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The Growth Of Toxins Featuring Jellyfish

1397 words - 6 pages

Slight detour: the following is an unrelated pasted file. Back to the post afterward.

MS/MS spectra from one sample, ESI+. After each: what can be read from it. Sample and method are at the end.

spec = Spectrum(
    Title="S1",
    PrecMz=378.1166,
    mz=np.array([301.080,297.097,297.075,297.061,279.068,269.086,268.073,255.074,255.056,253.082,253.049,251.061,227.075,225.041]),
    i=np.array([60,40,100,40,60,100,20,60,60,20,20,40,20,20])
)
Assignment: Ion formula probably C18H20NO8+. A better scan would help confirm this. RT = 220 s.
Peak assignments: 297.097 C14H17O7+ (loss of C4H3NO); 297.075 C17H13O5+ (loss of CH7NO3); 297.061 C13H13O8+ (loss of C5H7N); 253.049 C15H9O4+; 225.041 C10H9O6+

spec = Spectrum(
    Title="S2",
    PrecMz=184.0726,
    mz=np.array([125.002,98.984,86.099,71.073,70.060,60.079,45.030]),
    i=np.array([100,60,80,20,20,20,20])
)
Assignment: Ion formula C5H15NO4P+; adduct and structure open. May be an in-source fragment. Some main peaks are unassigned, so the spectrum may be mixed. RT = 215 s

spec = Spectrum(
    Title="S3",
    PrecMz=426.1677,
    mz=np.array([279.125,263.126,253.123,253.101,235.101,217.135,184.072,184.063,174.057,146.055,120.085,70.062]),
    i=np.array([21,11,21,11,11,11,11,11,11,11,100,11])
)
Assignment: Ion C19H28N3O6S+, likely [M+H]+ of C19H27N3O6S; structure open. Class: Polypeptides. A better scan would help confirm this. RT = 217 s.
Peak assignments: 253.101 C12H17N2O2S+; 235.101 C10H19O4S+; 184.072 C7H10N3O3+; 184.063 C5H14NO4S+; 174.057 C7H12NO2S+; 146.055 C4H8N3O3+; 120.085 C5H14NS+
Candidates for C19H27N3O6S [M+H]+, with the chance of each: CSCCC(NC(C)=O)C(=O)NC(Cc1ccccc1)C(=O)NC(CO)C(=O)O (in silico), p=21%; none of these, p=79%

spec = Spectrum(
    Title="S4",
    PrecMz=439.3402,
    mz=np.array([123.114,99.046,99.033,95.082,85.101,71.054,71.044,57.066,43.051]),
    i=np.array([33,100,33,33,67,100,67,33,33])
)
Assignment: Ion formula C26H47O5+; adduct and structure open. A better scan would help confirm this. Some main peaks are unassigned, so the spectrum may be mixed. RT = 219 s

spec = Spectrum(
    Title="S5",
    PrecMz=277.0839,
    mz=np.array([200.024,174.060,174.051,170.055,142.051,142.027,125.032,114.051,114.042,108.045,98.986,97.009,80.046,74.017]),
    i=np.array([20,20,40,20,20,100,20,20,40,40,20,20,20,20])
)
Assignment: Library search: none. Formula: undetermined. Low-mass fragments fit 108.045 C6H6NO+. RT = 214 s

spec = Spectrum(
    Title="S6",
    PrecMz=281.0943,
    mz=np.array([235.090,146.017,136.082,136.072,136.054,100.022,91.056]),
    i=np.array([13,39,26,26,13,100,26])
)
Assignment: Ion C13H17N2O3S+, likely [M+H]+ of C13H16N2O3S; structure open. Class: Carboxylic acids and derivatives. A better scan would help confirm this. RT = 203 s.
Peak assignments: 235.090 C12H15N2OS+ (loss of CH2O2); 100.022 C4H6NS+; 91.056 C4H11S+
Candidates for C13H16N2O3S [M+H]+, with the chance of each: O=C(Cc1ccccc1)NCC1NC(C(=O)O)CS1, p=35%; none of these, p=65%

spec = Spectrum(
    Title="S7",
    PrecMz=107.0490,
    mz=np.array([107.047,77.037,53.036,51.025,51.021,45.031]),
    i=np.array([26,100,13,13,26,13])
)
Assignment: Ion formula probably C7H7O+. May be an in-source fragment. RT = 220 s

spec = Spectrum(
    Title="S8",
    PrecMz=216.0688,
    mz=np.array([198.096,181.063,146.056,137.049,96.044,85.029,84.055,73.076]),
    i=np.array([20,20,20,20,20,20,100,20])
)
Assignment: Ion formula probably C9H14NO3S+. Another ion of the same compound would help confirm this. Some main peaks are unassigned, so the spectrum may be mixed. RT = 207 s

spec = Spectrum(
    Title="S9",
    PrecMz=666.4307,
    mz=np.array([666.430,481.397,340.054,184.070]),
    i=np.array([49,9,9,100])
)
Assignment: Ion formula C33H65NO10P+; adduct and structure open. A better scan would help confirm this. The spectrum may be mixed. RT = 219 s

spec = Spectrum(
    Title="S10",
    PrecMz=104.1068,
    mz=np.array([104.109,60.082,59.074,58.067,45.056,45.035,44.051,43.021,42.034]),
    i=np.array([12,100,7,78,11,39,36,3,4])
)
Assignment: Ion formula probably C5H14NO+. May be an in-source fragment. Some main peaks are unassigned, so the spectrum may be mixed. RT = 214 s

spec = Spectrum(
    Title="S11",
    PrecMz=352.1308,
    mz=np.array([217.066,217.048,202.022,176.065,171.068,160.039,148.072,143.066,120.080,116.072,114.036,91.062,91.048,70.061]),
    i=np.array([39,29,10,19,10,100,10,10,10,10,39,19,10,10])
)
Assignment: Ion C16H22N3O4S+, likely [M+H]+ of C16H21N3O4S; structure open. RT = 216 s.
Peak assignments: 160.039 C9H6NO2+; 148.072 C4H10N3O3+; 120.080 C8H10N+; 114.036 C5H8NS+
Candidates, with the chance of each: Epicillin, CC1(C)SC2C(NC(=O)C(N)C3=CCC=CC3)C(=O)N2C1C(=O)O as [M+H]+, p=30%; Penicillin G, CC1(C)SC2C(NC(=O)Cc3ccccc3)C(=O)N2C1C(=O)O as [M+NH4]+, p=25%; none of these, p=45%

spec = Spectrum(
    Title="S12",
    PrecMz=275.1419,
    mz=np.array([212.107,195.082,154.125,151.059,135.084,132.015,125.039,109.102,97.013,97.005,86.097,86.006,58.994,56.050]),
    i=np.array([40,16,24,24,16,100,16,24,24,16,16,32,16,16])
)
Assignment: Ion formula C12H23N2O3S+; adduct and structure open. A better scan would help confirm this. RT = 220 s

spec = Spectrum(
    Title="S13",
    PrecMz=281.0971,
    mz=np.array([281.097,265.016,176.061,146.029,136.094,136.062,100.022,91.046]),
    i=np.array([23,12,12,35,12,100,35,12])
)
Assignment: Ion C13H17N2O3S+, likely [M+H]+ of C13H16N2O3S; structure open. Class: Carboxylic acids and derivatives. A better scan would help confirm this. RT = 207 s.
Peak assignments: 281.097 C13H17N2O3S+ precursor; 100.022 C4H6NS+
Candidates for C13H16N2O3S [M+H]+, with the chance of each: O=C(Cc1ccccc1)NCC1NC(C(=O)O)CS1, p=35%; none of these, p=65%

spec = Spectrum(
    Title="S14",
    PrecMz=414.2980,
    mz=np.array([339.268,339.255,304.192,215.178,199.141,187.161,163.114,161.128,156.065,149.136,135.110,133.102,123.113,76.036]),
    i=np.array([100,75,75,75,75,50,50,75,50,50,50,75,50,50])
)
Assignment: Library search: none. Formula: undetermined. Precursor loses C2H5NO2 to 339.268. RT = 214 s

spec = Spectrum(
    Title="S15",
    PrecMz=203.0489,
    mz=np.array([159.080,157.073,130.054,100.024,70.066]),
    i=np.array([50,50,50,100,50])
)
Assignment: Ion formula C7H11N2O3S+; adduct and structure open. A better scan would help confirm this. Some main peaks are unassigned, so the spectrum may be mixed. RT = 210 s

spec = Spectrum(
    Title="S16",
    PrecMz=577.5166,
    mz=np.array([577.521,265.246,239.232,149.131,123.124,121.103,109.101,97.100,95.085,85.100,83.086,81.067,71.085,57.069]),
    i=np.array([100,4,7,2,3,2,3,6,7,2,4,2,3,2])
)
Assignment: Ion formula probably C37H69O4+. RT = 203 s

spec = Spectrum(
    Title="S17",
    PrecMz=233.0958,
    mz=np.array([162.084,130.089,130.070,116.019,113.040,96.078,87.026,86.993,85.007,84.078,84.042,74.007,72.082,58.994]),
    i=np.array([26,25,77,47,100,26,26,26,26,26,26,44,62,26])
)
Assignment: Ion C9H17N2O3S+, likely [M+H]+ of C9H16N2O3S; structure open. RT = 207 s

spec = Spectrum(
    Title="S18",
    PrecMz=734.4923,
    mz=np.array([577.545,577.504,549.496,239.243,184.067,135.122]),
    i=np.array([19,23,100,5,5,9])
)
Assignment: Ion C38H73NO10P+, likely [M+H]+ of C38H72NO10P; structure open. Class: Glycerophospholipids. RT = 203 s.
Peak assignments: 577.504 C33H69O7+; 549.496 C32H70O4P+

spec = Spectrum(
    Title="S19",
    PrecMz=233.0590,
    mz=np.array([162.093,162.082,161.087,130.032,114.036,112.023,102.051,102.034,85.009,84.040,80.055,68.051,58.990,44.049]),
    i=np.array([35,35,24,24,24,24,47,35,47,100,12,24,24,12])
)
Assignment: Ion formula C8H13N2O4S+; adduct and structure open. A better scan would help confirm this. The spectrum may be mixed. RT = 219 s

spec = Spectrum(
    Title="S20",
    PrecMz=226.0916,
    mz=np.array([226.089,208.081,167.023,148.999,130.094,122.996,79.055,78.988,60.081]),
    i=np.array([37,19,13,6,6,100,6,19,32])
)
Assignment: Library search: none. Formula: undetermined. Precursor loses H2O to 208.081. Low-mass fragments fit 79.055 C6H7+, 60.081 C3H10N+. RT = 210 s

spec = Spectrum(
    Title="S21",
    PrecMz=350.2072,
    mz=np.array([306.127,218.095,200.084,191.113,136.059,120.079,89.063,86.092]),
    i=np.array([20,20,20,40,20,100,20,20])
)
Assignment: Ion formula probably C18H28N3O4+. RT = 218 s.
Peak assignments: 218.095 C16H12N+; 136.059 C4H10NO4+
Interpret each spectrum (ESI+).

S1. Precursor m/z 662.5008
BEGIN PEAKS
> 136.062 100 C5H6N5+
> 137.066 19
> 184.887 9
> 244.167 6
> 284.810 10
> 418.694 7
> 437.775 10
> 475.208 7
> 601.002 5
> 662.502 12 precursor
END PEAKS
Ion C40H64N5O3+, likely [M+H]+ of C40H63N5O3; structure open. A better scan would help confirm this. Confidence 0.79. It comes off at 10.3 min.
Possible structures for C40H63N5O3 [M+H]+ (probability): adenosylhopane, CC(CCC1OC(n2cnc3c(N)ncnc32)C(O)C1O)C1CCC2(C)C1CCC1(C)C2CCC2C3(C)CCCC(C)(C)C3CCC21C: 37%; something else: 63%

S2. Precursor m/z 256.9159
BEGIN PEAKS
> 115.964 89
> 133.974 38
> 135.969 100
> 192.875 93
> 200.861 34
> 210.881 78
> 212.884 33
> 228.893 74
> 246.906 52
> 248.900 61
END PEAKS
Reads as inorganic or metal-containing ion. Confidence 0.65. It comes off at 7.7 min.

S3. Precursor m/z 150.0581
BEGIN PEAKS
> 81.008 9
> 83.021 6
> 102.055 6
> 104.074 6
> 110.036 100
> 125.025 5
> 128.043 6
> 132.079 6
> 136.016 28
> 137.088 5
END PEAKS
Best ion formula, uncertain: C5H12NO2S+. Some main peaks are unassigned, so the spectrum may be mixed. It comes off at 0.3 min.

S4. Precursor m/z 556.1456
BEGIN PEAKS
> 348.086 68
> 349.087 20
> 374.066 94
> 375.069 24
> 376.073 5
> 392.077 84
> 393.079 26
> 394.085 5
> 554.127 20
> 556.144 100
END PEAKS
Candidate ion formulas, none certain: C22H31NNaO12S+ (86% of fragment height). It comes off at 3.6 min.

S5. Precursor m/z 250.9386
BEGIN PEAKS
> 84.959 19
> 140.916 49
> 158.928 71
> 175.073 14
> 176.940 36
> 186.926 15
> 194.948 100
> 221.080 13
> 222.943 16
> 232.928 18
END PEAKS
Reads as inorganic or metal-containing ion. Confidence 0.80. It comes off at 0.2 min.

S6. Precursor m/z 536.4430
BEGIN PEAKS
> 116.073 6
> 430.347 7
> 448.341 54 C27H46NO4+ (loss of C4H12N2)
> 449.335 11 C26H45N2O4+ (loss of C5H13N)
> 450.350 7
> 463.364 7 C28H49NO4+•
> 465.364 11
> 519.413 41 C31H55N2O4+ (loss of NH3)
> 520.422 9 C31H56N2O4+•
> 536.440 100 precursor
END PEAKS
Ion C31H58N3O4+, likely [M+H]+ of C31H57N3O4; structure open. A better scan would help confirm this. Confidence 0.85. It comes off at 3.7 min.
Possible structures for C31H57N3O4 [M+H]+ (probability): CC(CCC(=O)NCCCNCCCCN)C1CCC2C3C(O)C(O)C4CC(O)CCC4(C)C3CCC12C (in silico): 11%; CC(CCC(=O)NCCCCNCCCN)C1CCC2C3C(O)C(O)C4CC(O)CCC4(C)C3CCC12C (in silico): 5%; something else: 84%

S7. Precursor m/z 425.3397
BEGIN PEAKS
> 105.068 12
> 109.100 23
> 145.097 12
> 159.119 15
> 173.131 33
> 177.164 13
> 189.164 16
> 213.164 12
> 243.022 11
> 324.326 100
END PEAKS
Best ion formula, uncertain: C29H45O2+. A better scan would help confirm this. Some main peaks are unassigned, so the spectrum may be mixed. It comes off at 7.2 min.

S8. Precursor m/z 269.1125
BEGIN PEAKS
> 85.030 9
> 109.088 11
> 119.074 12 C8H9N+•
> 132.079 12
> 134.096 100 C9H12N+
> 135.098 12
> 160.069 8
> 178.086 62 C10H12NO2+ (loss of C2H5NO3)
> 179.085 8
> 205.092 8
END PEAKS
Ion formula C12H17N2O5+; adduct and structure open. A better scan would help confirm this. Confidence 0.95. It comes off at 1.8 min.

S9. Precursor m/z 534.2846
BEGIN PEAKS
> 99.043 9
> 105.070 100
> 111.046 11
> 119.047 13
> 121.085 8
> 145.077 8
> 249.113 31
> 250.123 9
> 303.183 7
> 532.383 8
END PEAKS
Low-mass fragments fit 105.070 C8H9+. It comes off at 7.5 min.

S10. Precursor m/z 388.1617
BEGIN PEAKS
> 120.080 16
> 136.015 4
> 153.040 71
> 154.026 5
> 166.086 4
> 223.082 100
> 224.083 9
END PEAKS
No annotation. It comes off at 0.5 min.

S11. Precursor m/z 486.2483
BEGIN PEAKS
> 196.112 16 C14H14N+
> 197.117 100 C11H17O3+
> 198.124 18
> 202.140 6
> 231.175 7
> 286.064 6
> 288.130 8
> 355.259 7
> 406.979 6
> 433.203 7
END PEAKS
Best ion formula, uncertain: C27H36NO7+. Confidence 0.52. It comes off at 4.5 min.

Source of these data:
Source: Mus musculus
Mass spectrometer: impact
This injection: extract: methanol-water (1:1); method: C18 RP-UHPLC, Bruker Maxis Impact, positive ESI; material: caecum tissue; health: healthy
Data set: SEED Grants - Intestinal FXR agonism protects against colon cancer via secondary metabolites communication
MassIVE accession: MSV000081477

The plague of the oceans has come back from the dead and is not showing mercy. With all the pollution being brought on by human life, water is being contaminated which is causing some substances to rise in population and is sickening al who come in contact with the poisonous substance. Imagine just doing your job when you come in contact with the poisonous elements also known as Lyngbya majuscula, or fireweed. Your skin breaks out in blisters and welts and no matter how much you try it doesn’t stop neither does the burning sensation that comes with it. You go to shake this off your fishing nets only to have trouble breathing as the substance fills the air making your throat close. Well this is what is happening to the fishermen of Morenton Bay, Australia. And to make it worse, fireweed can spread enough to fill an entire football field in an hour. Making it fast and deadly. Not only is it hurting humans, but causing some species in the ocean to fight for their lives. More advanced species such as fish, coral, and marine mammals are slowly dying while more primitive species such as jellyfishes, algae and bacteria are growing at unprecedented rates that are baffling scientists. Such patterns where found hundreds of millions of years ago. It’s as if the pattern of evolution is reversing and it’s not looking so good for the more advanced species. When a sample got to scientist Judith O’Neil she figured out that the element was a strand of cyanobacteria. Cyanobacteria is a modern day ancestor of bacteria and algae that flourished 2.7 billion years ago (Weiss). An accumulation of environmental pressures have made to oceans more hospitable to primitive organisms and has altered the basic chemistry of the ocean. Industries are overdosing the ocean with basic nutrients such as nitrogen, carbon, iron and other phosphorous compounds that curl from out of smokestacks and tailpipes, wash into the sea from fertilized land and seep out from septic tanks and sewer pipes. Millions of tons of carbon dioxide and nitrogen produced by burning fossil fuels enter the ocean each day. Not only is this bad for our environment, but it speeds up the growth of harmful bacteria and algae. Also the destruction of wetlands and overfishing have played a big role in letting this substance get out of hand. With overfishing and the destruction of wetlands competing organisms that usually keep the element from getting out of hand, are dying. And with less and less organisms to keep it in check the growth only becomes faster. The effects of this are not only found in Morenton Bay, Australia, but worldwide. During Swedish summers strands of the crynobacteria wash up on shore as a yellow-ish substance. Dead fish pop out along the coast and if the locals get near it, their eyes burn and they can’t breathe. On the southern coast of Mauii in Hawaii the high tide brings in green algae so foul smelling that condominium owners hired tractor drivers to scrape it off the beach each morning...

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